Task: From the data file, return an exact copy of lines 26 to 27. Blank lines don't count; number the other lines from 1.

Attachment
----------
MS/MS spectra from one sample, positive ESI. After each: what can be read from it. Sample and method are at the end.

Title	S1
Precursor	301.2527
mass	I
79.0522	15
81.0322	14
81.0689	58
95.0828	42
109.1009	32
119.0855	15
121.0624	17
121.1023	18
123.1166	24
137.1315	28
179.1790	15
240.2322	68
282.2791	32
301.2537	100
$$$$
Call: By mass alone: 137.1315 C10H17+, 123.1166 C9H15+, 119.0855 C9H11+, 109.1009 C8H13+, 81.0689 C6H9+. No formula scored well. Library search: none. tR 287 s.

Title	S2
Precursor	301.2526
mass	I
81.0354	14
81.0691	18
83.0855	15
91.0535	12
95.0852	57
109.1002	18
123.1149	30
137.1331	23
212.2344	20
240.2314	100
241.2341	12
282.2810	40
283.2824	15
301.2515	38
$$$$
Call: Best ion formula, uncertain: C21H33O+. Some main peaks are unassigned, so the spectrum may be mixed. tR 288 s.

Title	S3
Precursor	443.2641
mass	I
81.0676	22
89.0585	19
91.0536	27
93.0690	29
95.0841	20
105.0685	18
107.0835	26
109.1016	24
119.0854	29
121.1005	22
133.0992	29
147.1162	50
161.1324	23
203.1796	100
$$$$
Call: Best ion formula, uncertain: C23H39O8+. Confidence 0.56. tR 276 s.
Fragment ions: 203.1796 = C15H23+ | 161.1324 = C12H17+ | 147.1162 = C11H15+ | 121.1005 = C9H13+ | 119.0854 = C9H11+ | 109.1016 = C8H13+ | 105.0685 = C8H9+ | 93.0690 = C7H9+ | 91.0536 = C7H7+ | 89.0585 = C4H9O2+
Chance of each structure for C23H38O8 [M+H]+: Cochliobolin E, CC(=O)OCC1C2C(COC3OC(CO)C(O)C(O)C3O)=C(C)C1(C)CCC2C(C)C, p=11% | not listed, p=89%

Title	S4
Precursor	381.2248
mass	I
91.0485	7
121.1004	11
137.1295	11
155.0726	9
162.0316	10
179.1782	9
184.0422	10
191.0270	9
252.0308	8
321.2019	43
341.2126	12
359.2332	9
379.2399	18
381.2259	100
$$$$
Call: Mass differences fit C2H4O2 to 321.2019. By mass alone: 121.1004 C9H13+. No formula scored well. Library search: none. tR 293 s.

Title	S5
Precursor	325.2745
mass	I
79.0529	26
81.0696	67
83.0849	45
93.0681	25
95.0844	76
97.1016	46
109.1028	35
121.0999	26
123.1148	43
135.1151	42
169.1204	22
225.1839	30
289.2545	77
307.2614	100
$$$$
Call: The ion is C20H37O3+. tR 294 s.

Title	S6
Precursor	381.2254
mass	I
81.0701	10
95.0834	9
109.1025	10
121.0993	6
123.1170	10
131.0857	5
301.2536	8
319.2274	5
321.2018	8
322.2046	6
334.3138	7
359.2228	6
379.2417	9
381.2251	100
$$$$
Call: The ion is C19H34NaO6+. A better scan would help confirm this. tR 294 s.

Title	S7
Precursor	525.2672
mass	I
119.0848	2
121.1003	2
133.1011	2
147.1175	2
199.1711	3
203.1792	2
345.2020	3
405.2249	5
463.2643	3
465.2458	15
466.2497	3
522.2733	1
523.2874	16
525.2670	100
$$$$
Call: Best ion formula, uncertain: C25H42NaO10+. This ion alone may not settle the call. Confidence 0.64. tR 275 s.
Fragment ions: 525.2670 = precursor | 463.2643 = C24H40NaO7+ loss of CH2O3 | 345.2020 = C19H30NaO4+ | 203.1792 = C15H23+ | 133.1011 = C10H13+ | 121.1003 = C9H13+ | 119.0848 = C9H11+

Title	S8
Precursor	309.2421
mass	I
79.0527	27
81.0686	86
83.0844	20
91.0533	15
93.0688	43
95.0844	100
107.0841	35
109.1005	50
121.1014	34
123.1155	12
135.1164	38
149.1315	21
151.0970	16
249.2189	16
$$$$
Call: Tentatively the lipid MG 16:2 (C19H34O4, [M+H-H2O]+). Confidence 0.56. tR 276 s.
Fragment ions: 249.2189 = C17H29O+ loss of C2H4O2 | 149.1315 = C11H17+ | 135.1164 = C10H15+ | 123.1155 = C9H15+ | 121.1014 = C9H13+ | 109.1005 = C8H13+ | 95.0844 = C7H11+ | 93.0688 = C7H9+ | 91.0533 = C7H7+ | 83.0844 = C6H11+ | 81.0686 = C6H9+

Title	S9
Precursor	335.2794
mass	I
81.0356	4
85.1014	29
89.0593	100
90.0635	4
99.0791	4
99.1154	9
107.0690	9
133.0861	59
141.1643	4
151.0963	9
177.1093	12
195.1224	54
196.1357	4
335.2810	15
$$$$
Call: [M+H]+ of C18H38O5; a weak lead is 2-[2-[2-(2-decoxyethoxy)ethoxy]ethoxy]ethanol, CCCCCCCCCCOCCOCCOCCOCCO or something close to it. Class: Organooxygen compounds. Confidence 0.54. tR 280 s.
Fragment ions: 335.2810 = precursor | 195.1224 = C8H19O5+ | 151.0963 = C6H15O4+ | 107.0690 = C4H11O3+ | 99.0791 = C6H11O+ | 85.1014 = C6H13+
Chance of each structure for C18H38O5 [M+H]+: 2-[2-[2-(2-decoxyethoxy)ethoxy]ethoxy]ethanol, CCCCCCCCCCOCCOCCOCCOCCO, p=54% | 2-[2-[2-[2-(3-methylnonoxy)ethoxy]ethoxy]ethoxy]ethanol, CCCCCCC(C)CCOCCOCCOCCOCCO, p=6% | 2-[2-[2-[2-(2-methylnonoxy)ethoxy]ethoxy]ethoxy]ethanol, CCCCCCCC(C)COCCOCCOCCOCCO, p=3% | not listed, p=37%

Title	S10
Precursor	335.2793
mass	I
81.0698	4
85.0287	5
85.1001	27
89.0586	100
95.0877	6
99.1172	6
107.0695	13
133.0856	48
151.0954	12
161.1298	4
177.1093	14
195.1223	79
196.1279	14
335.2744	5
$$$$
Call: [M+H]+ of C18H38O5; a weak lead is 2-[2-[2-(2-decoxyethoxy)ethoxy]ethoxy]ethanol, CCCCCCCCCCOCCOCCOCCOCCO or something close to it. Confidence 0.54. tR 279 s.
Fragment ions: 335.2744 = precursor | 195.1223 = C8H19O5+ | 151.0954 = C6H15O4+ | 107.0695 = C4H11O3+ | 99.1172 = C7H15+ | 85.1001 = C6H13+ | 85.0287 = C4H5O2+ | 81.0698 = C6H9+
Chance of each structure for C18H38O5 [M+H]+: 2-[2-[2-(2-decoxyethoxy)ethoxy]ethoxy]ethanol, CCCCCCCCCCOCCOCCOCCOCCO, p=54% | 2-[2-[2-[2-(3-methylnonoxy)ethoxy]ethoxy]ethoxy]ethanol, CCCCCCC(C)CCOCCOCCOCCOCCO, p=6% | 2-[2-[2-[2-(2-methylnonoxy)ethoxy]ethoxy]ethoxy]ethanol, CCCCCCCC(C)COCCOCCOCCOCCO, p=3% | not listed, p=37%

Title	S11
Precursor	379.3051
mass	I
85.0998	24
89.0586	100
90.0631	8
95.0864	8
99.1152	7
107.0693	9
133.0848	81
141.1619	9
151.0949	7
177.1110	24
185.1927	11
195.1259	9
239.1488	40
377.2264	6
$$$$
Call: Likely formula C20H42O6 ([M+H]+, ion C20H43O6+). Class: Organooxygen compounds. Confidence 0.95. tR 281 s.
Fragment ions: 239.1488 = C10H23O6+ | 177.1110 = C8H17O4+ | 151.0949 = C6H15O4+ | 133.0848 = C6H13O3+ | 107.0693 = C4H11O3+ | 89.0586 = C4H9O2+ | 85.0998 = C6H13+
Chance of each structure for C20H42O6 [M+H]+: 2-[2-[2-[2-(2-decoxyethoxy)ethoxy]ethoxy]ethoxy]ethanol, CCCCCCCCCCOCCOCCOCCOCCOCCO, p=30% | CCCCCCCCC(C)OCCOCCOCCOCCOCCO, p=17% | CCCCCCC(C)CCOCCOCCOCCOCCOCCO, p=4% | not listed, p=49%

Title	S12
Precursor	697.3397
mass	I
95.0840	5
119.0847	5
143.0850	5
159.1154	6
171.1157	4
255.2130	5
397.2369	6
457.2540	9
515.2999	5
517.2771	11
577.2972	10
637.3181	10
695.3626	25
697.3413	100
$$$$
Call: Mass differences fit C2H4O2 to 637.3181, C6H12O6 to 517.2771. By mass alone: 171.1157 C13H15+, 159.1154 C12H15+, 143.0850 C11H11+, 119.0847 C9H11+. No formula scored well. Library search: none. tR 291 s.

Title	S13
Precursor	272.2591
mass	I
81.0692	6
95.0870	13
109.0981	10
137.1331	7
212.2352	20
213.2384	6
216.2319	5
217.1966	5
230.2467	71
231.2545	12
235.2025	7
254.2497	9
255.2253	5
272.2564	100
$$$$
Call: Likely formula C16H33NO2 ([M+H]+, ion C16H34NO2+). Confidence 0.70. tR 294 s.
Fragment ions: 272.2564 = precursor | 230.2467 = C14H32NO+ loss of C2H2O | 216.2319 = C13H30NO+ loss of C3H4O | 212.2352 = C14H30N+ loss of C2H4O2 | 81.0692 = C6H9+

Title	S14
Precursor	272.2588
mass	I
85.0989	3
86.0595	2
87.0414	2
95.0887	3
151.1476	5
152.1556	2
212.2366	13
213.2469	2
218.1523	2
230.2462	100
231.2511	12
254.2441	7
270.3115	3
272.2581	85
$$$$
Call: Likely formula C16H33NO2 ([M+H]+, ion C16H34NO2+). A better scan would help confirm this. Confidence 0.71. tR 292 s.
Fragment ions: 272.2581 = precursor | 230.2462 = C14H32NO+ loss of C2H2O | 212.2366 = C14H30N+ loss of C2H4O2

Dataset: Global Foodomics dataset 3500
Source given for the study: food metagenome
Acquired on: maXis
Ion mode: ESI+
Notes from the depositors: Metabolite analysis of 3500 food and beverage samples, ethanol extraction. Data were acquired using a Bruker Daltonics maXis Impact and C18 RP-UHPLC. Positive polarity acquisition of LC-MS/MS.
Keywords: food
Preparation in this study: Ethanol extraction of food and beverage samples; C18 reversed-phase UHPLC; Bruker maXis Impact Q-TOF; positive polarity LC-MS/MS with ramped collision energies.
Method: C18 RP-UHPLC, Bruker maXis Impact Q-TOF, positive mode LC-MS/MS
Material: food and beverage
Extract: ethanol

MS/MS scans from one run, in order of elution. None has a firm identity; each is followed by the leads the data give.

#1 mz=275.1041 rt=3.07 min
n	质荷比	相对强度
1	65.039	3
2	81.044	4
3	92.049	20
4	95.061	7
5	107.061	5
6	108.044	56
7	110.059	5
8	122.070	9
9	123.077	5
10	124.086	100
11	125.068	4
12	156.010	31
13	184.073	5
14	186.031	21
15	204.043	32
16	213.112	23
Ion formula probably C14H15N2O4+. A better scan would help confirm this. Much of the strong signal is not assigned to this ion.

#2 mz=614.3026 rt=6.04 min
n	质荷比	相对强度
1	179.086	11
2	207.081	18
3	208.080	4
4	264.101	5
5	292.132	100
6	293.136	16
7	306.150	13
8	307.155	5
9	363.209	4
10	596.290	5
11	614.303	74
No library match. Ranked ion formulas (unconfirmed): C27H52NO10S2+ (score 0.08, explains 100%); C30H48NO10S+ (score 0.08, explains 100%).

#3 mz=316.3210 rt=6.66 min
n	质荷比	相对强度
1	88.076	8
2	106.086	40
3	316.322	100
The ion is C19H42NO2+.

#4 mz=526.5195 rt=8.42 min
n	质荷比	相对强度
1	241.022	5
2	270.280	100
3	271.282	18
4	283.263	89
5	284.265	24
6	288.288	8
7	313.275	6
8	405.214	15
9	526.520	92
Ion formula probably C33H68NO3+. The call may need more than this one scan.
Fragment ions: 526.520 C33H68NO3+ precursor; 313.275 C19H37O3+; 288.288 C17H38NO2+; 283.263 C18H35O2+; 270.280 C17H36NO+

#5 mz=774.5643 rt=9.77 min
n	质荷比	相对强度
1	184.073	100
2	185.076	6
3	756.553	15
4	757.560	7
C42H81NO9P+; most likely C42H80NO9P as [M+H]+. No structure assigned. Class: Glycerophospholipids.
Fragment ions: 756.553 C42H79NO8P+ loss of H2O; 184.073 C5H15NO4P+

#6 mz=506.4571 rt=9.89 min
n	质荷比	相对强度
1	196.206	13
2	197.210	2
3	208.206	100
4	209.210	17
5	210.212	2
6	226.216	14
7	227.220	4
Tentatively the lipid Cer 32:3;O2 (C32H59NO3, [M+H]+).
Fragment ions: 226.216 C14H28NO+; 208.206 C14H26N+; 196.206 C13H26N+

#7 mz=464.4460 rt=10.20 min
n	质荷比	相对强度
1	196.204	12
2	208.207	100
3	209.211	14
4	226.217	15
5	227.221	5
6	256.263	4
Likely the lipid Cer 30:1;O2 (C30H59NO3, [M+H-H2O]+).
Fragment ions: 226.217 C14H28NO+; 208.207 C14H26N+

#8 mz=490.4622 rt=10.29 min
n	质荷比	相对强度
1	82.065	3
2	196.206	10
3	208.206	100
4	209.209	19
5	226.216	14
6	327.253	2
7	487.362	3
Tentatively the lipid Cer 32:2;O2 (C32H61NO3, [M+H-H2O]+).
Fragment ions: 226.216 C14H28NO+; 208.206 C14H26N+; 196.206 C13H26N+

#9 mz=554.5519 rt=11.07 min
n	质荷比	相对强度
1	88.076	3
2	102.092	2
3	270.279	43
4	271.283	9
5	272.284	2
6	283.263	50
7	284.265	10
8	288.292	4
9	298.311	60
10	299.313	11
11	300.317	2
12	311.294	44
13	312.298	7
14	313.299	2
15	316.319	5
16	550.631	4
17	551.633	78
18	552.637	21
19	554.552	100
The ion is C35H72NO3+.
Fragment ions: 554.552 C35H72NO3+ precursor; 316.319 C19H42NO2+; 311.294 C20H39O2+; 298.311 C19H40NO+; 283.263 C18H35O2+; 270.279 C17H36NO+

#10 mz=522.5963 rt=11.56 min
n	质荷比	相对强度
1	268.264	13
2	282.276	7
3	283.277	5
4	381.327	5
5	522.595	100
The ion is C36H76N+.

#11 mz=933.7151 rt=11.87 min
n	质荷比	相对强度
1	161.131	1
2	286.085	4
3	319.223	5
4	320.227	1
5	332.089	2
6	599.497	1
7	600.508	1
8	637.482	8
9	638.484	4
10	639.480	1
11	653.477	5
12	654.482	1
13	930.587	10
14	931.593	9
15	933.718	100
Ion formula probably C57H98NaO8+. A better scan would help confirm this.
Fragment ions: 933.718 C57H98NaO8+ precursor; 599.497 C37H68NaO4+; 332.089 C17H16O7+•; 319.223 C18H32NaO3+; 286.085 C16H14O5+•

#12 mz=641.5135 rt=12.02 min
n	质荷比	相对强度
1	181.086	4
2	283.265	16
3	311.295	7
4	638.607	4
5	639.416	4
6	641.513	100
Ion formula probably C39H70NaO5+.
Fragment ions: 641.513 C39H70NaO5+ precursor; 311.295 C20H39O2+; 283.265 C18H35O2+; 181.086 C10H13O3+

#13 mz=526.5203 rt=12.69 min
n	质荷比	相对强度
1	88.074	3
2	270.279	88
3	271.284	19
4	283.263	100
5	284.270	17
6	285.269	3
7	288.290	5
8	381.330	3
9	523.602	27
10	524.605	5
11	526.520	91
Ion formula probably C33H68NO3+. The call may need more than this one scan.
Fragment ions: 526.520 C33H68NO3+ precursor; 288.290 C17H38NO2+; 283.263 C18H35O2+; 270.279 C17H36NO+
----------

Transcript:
83.0855	15
91.0535	12